In association with professional midwife experts at birthEd, find out everything you need to know about pregnancy at 3 weeks, including how your baby is growing, changes to expect in your body and pregnancy health, nutrition and wellness advice.
3 Weeks Pregnant – Your baby, your body & you
Congratulations – you’re pregnant and it’s very likely that you don’t even know it yet!
The first week of pregnancy isn’t measured from the date you conceive but from the first day of your last period. The reason for this is that it can be very difficult to determine when a woman ovulated and conceived. Most women are pregnant on average for 280 days and we count from the last menstrual period (LMP) which gives a standard for all health care professionals to follow.
The three phases (called Trimesters) of pregnancy
1st Trimester is 1 – 12 weeks: Your ‘non-visible’ pregnancy – a time of huge change both hormonally and physically. Your emotions are often mixed or heightened and you feel tired and sometimes feel or are sick
2nd Trimester is 13 – 28 weeks: Your ‘more visible pregnancy with the ‘glow of pregnancy’ – often a time of new found energy; a possible decrease in nausea; feeling the first flutters and movements of your baby.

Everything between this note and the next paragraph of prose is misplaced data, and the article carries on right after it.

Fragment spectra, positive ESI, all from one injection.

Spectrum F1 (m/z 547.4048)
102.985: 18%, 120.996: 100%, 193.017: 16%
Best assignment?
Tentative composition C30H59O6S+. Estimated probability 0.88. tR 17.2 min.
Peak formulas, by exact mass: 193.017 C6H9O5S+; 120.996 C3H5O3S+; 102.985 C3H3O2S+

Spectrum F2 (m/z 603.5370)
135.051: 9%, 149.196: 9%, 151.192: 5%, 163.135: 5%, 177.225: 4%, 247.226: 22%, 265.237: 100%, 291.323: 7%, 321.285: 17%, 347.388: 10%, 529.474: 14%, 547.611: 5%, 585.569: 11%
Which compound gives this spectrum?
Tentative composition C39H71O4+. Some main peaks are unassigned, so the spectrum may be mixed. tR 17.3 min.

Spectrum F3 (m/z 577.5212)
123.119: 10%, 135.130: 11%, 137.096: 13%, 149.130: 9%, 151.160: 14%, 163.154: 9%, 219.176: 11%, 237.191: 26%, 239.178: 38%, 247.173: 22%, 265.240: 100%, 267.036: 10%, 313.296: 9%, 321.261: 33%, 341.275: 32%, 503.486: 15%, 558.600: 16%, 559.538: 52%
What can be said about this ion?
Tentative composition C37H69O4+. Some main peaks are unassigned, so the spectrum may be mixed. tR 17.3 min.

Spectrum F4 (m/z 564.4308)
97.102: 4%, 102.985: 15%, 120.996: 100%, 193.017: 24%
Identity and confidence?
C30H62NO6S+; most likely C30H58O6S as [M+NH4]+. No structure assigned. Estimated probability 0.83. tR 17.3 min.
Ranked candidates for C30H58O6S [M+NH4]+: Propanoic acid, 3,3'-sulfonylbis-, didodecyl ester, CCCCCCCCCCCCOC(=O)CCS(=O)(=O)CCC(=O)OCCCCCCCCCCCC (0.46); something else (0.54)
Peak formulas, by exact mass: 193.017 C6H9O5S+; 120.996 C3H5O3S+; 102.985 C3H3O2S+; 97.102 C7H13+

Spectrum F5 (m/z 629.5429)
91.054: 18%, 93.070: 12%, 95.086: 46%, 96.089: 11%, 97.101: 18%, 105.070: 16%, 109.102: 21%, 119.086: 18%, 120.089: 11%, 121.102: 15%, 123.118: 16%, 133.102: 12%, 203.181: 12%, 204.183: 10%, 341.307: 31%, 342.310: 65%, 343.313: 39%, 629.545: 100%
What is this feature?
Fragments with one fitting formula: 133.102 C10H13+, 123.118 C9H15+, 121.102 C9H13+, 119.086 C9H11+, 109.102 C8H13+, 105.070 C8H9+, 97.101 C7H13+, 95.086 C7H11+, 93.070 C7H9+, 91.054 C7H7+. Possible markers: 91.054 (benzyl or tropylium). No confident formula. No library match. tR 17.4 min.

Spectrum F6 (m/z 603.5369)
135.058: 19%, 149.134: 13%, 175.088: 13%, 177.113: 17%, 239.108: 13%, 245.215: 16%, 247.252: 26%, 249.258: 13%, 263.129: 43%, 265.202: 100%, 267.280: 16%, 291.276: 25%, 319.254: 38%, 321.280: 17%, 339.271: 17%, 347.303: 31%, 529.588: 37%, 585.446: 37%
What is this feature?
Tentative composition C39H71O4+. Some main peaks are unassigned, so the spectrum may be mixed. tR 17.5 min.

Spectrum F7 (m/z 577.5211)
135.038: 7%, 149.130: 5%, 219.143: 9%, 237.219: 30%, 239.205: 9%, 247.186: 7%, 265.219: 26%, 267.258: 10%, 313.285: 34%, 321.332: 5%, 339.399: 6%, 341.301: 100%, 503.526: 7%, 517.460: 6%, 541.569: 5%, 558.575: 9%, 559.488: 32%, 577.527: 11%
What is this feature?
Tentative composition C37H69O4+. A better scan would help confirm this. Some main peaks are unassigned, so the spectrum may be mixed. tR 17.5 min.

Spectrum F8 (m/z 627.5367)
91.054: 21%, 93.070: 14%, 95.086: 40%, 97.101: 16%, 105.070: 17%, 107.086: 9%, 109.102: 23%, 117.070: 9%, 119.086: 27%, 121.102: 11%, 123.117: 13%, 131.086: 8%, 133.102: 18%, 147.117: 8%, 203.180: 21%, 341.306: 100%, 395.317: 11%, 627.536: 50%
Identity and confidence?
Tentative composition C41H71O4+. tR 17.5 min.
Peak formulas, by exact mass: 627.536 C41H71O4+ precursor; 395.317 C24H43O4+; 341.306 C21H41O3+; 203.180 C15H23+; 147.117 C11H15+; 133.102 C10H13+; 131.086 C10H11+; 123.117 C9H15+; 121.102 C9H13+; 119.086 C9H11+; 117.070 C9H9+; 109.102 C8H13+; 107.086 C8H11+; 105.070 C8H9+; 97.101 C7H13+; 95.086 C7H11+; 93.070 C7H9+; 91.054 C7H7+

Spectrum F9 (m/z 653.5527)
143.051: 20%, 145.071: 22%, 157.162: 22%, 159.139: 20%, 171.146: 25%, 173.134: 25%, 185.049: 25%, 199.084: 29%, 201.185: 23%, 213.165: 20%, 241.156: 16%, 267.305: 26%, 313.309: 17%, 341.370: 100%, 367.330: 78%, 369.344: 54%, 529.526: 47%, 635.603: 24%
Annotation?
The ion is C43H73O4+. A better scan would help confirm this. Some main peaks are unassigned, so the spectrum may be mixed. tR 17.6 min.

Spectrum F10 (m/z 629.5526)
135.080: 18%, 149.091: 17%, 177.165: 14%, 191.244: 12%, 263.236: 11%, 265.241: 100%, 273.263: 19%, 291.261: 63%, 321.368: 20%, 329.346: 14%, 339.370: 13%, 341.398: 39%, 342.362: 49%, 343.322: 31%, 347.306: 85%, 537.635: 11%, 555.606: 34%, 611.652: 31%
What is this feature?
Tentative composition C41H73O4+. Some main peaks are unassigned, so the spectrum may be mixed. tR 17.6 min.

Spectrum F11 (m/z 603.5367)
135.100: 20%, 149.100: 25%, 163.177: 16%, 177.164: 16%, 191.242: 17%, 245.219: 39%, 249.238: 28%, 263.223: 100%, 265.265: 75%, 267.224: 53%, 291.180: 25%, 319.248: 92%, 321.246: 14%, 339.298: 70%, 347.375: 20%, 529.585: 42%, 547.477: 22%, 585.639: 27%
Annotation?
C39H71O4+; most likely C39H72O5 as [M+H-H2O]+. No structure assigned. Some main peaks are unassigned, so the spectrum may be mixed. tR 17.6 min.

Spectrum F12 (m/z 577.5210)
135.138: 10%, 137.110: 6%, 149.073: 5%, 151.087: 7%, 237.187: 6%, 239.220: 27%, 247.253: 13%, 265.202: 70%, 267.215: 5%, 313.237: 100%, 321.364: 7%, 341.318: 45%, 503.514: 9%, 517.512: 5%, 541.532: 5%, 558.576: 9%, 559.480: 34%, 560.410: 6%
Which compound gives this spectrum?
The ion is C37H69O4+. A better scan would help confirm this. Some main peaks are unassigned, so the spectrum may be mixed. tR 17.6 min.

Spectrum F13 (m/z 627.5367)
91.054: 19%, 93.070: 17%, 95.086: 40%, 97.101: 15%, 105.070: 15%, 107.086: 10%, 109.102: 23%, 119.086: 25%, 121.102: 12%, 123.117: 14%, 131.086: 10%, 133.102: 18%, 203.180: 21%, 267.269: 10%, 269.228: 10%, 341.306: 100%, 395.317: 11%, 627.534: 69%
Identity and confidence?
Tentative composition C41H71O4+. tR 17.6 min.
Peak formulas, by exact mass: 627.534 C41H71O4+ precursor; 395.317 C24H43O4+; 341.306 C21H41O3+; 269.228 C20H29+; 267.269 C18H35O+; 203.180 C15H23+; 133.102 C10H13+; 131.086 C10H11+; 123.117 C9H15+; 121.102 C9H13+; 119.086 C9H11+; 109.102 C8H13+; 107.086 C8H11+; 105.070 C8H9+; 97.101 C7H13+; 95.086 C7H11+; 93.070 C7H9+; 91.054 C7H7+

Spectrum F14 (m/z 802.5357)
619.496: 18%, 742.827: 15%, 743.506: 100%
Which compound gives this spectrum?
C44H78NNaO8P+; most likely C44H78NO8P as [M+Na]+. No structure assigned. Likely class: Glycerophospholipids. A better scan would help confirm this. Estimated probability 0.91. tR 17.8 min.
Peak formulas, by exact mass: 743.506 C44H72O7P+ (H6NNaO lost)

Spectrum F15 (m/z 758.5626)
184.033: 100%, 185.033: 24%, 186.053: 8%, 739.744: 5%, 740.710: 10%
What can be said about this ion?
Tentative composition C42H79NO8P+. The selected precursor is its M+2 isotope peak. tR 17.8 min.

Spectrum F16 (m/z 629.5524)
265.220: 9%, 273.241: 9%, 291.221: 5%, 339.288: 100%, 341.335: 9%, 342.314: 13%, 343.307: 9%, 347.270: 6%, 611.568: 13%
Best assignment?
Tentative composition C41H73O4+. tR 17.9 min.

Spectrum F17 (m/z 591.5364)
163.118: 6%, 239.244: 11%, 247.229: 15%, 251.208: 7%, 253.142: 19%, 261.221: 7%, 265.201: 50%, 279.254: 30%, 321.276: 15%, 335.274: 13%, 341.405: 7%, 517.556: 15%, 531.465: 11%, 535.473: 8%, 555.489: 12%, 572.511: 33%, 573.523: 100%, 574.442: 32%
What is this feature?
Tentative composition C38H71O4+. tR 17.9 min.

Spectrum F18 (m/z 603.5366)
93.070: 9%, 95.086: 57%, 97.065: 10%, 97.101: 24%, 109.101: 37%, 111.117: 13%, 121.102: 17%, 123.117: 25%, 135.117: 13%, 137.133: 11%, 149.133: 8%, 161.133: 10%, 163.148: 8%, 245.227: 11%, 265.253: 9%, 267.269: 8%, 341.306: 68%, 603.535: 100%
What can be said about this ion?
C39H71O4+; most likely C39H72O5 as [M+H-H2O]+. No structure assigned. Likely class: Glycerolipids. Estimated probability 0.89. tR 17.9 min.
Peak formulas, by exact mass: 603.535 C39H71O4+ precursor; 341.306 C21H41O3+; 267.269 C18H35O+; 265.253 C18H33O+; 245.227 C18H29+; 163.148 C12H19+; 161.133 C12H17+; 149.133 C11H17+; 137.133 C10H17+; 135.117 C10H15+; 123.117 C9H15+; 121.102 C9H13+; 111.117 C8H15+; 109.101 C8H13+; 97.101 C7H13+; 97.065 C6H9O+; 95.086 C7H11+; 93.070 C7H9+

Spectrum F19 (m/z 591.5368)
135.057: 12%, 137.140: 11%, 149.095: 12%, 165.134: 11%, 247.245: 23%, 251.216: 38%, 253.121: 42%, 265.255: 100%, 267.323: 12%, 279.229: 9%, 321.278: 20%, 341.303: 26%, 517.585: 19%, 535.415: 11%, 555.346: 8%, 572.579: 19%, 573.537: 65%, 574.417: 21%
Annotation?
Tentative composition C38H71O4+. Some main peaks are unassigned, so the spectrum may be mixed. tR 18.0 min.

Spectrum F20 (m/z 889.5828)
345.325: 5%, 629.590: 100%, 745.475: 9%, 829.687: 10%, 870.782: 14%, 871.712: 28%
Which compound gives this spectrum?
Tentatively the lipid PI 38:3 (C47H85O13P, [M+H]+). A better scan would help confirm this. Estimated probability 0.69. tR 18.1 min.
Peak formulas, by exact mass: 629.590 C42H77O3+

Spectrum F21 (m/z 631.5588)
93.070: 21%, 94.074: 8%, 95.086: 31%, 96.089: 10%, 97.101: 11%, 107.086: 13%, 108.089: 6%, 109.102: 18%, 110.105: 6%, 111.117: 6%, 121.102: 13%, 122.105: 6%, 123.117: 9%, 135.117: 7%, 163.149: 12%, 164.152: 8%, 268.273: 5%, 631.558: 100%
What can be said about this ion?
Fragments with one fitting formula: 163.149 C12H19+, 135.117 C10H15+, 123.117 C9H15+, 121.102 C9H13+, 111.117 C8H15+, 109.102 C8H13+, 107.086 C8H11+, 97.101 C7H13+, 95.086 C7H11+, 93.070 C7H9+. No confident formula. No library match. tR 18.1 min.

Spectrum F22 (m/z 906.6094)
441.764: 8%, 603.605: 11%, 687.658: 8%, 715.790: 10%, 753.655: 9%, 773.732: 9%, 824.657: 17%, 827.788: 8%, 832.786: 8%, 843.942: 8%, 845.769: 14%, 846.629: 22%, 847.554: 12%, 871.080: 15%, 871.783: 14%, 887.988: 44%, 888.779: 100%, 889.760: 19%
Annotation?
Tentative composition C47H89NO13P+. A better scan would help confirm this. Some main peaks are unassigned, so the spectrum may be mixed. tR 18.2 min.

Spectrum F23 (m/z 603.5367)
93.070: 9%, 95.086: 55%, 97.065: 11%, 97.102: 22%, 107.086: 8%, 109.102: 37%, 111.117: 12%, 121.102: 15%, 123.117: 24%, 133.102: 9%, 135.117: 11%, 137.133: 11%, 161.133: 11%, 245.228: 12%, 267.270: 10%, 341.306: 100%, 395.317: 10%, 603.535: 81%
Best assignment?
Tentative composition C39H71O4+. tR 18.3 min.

3rd Trimester is 29 – 42 weeks: Your ‘very visible’ pregnancy – getting ready for your baby to arrive; slowing down with an increase in pregnancy symptoms; nesting and excitement.
The embryonic period is from week 3 until week 8.
It’s hard to believe that the cluster of cells called the embryo is now about the size of a pinhead and is fast becoming a foetus.
Let’s rewind to that magical moment of fertilisation and the beginning of your tiny miracle. When the sperm entered the egg, the nuclei of each cell were attracted to each other and the genetic material (chromosomes) from you and your partner fused together to form a new cell called a zygote – your baby. A unique little person was made and your baby’s gender and inherited characteristics like their eye and hair colour, height, face and body shape were decided.
Your baby – the zygote, started to divide into two cells 30 hours after fertilisation and further cell division happened every 12-24 hours. By day 3 there were 12-15 blastomeres which formed a solid structure that looked a little like a mulberry and this is called a morula. The Morula travelled down the fallopian tube and continued to divide. It made its way to the uterus and floated around for a further 2 days, (at about day 6 following fertilisation).
This developing clump of cells is called a blastocyst and it attaches to the lining of your uterine wall and begins to implant. The implanted embryo begins to release hormones (HcG – human chorionic gonadotrophin), which prevents menstruation from occurring – let’s talk more about the importance of this hormone next week.
From the outside it may seem as if everything is as it was but if you had sex before or during the time you ovulated and the sperm met the egg – a miracle happened!
Preparing for Baby